One of the things I love about working in higher education is that no day is the same … except in one regard.

Education is a field where you leave every day and truly feel like you’ve made a difference.

But working in higher-ed isn’t something I grew up considering as a career. I had some fabulous mentors along the way who helped guide me where I am today. And now that I’m here – wrapping up my second year at Missouri Southern – I can’t see myself doing anything else.

I’ve been very blessed and feel so lucky to be a college professor, especially now. There are a lot of changes happening at MSSU, both in my department and at the university as a whole. It’s exciting to be a part of it.

My biggest focus, second from teaching, is coordinating our graduate programs. We’re seeing a huge boost in applications, which is translating into enrolled students.

Enrollment has grown to the point where we’re going to add another cohort to our Master’s in Educational Administration program. The Master’s in Curriculum and Instruction is also booming, in part because of how flexible the online offerings make it, but also because students are only required to take 18 hours of core classes. The other 18 hours of graduate study are completely up to them, allowing them to create something of an emphasis area. I think that’s very appealing.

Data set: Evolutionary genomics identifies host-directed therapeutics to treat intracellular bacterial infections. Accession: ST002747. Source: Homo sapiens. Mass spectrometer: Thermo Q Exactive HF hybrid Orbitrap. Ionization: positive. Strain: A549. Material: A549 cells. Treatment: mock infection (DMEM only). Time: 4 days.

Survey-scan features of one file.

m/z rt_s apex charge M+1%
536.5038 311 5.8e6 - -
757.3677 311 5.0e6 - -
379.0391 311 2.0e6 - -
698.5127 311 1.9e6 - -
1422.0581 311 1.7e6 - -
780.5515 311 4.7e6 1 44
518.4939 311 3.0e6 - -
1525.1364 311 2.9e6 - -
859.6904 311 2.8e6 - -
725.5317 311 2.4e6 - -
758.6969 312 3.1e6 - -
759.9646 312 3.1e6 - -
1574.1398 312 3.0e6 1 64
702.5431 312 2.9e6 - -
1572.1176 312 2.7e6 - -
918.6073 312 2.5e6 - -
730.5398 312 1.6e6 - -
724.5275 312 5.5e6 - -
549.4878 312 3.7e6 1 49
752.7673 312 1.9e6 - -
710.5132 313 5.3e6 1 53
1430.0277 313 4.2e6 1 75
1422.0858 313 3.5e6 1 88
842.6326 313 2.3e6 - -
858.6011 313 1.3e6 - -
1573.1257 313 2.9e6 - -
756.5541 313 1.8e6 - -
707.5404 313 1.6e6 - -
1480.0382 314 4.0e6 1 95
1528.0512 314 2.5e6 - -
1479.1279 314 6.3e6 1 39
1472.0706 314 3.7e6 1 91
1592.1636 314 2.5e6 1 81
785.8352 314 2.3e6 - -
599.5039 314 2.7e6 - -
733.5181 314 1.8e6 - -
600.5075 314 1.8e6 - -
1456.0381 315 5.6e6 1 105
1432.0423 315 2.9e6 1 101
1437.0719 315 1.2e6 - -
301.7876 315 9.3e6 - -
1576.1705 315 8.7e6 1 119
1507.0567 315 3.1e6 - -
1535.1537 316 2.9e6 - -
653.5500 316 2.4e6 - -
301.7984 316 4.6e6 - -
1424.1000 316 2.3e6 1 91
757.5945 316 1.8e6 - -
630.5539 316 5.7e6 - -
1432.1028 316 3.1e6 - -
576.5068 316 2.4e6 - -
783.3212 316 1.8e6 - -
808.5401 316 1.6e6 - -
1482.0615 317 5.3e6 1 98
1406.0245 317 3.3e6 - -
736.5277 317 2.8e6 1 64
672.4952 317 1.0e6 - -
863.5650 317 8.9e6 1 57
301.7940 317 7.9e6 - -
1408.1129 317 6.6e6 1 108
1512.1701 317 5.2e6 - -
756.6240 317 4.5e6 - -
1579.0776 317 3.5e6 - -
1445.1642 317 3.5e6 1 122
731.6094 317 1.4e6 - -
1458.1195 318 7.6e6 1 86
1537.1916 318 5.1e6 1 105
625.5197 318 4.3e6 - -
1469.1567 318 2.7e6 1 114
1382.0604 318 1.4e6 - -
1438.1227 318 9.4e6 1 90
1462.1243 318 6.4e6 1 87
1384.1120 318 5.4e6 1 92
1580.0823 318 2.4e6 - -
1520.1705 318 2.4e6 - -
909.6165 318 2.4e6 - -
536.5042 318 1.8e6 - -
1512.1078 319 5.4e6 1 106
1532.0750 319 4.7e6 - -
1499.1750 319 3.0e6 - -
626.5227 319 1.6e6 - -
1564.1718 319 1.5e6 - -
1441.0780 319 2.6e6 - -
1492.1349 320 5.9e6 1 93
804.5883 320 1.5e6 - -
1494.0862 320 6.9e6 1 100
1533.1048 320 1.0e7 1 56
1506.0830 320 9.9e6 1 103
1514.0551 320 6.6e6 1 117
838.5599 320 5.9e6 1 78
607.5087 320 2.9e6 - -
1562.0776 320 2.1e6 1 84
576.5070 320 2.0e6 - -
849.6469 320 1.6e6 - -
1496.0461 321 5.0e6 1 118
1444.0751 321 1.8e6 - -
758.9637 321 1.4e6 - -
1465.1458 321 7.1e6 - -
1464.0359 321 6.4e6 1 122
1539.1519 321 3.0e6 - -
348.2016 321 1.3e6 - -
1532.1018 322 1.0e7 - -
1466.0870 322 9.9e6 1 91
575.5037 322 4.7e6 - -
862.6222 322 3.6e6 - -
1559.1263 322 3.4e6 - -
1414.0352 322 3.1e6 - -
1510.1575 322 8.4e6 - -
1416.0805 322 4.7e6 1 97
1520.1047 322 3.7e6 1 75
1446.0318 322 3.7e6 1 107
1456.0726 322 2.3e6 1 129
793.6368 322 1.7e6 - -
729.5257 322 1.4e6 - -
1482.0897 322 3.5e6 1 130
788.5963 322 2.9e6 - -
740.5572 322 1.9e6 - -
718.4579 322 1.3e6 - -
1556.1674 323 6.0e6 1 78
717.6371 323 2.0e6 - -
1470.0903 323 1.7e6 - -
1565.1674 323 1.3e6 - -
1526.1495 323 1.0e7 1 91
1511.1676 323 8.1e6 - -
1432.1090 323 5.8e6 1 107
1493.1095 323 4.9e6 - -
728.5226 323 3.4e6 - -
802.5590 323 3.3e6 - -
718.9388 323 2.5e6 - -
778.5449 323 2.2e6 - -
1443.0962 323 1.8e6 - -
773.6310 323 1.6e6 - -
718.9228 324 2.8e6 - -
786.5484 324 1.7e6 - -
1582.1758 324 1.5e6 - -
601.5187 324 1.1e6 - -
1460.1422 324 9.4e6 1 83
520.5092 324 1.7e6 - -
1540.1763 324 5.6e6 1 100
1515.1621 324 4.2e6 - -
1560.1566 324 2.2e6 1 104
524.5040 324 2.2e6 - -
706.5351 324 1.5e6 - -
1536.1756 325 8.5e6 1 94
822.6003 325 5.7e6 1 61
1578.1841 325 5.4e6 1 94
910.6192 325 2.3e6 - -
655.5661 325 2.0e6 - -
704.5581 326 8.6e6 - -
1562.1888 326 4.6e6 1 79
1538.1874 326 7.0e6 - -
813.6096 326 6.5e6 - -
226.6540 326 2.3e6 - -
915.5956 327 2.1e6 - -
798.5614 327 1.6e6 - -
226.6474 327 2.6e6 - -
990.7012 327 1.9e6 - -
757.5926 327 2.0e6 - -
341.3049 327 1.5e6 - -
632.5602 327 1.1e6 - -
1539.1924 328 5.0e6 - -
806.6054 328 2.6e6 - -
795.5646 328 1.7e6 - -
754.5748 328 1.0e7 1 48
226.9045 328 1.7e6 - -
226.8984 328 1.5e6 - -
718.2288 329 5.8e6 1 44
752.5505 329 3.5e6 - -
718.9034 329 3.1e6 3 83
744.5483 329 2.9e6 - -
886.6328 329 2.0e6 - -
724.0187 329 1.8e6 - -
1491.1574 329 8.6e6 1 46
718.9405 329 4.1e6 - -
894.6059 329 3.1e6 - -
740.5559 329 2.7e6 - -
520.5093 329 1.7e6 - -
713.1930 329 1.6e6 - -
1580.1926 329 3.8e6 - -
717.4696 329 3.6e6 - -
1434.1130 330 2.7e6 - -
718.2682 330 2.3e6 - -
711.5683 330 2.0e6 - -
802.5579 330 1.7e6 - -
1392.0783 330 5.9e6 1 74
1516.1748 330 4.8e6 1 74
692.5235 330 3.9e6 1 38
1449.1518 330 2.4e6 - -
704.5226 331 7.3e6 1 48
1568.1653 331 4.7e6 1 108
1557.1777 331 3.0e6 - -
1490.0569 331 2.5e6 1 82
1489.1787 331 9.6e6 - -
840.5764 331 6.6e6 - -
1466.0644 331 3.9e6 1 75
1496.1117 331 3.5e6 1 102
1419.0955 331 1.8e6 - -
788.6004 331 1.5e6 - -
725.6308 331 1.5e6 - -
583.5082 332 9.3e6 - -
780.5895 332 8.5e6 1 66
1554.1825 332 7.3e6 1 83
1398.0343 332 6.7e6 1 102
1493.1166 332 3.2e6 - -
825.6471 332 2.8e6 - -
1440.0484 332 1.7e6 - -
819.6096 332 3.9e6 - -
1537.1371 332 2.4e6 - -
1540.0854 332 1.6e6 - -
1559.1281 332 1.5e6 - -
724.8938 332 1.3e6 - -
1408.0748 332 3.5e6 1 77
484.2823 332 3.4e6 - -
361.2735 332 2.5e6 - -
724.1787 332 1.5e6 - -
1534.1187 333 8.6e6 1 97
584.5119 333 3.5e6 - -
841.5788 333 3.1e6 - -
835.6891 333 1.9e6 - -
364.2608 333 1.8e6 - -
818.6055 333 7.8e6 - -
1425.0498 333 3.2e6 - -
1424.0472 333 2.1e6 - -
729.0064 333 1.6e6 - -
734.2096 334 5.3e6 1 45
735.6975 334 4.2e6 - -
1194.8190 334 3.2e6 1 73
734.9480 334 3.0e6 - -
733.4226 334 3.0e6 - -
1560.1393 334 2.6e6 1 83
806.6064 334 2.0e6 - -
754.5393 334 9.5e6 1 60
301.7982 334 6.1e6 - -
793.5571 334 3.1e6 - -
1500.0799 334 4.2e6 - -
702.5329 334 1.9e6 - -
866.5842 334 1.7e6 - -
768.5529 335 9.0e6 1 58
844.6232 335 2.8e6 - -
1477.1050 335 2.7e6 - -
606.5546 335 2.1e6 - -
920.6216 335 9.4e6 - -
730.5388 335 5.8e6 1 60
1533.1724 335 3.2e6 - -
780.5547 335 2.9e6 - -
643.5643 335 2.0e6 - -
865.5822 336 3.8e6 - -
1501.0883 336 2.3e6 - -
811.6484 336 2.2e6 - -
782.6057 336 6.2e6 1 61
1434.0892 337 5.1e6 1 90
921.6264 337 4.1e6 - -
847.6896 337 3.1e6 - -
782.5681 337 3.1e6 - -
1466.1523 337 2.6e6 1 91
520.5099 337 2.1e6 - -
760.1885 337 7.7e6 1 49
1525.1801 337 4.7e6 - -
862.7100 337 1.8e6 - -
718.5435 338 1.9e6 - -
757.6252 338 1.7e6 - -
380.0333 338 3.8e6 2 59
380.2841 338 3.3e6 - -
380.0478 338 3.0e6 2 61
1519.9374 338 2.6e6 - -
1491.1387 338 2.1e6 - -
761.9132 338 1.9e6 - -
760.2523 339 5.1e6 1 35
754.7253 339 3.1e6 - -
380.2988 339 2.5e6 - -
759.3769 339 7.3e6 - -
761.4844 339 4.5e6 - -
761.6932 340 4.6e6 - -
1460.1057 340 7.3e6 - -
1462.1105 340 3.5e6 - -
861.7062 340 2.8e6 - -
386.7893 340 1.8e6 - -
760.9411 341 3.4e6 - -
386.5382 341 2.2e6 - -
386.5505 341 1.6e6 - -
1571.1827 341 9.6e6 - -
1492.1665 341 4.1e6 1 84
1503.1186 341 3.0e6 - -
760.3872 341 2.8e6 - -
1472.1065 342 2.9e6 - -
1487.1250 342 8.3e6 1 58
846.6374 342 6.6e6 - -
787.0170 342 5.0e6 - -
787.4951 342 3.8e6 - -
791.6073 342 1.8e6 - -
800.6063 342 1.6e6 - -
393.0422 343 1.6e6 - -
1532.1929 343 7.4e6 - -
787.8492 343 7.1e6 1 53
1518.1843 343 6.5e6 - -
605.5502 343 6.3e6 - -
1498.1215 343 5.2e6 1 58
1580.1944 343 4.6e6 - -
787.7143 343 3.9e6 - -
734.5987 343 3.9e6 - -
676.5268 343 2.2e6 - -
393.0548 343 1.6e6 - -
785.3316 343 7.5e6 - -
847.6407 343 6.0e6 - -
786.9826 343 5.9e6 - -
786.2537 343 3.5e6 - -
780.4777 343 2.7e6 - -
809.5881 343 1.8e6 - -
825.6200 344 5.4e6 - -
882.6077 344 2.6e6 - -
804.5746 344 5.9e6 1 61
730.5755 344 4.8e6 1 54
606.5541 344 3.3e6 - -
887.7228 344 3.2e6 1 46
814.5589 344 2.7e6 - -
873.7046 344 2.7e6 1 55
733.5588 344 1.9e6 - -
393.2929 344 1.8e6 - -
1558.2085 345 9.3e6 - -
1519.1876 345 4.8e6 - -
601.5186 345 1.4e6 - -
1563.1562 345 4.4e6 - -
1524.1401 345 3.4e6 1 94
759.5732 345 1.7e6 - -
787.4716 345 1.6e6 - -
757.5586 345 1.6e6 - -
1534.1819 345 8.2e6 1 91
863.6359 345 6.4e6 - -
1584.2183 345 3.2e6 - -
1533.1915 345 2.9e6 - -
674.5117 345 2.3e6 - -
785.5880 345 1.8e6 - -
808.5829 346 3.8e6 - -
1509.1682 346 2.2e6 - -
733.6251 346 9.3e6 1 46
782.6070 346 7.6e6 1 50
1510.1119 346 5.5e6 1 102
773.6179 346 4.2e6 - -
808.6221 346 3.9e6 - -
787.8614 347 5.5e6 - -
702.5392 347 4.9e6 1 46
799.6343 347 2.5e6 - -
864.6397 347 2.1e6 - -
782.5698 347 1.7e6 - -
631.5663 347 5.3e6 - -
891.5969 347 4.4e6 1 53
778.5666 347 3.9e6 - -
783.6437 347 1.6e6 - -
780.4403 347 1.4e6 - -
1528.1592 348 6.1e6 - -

Something else I am excited about is my first research project here at Missouri Southern. Along with a few others in the department, I’m working on a study to analyze our students’ experience with substitute teaching.

We’re surveying students who have completed 60 hours or more to find out how many of our students have had experience as a substitute teacher, what led them to make that decision – or why not, for those who haven’t – and what they gained from it.

If our students can sub before they get jobs, it just adds to the clinical experience that they have in the classroom, helps them with classroom management and more.

And if the survey shows that the experience is benefiting them, our challenge will then be to make it so they have the opportunity to get that experience as part of their education.

I believe that this kind of work serves an important purpose. It makes our students feel like they’re involved in decisions we’re making as a department and that will ultimately affect them – not just at the basic class level or program level, but in their teaching career. It gives them that much more buy-in.

Students know when their teachers are thinking “big picture.” They see when an assignment is relevant to their own lives. They get it. And building that kind of a relationship with your students is what it’s all about.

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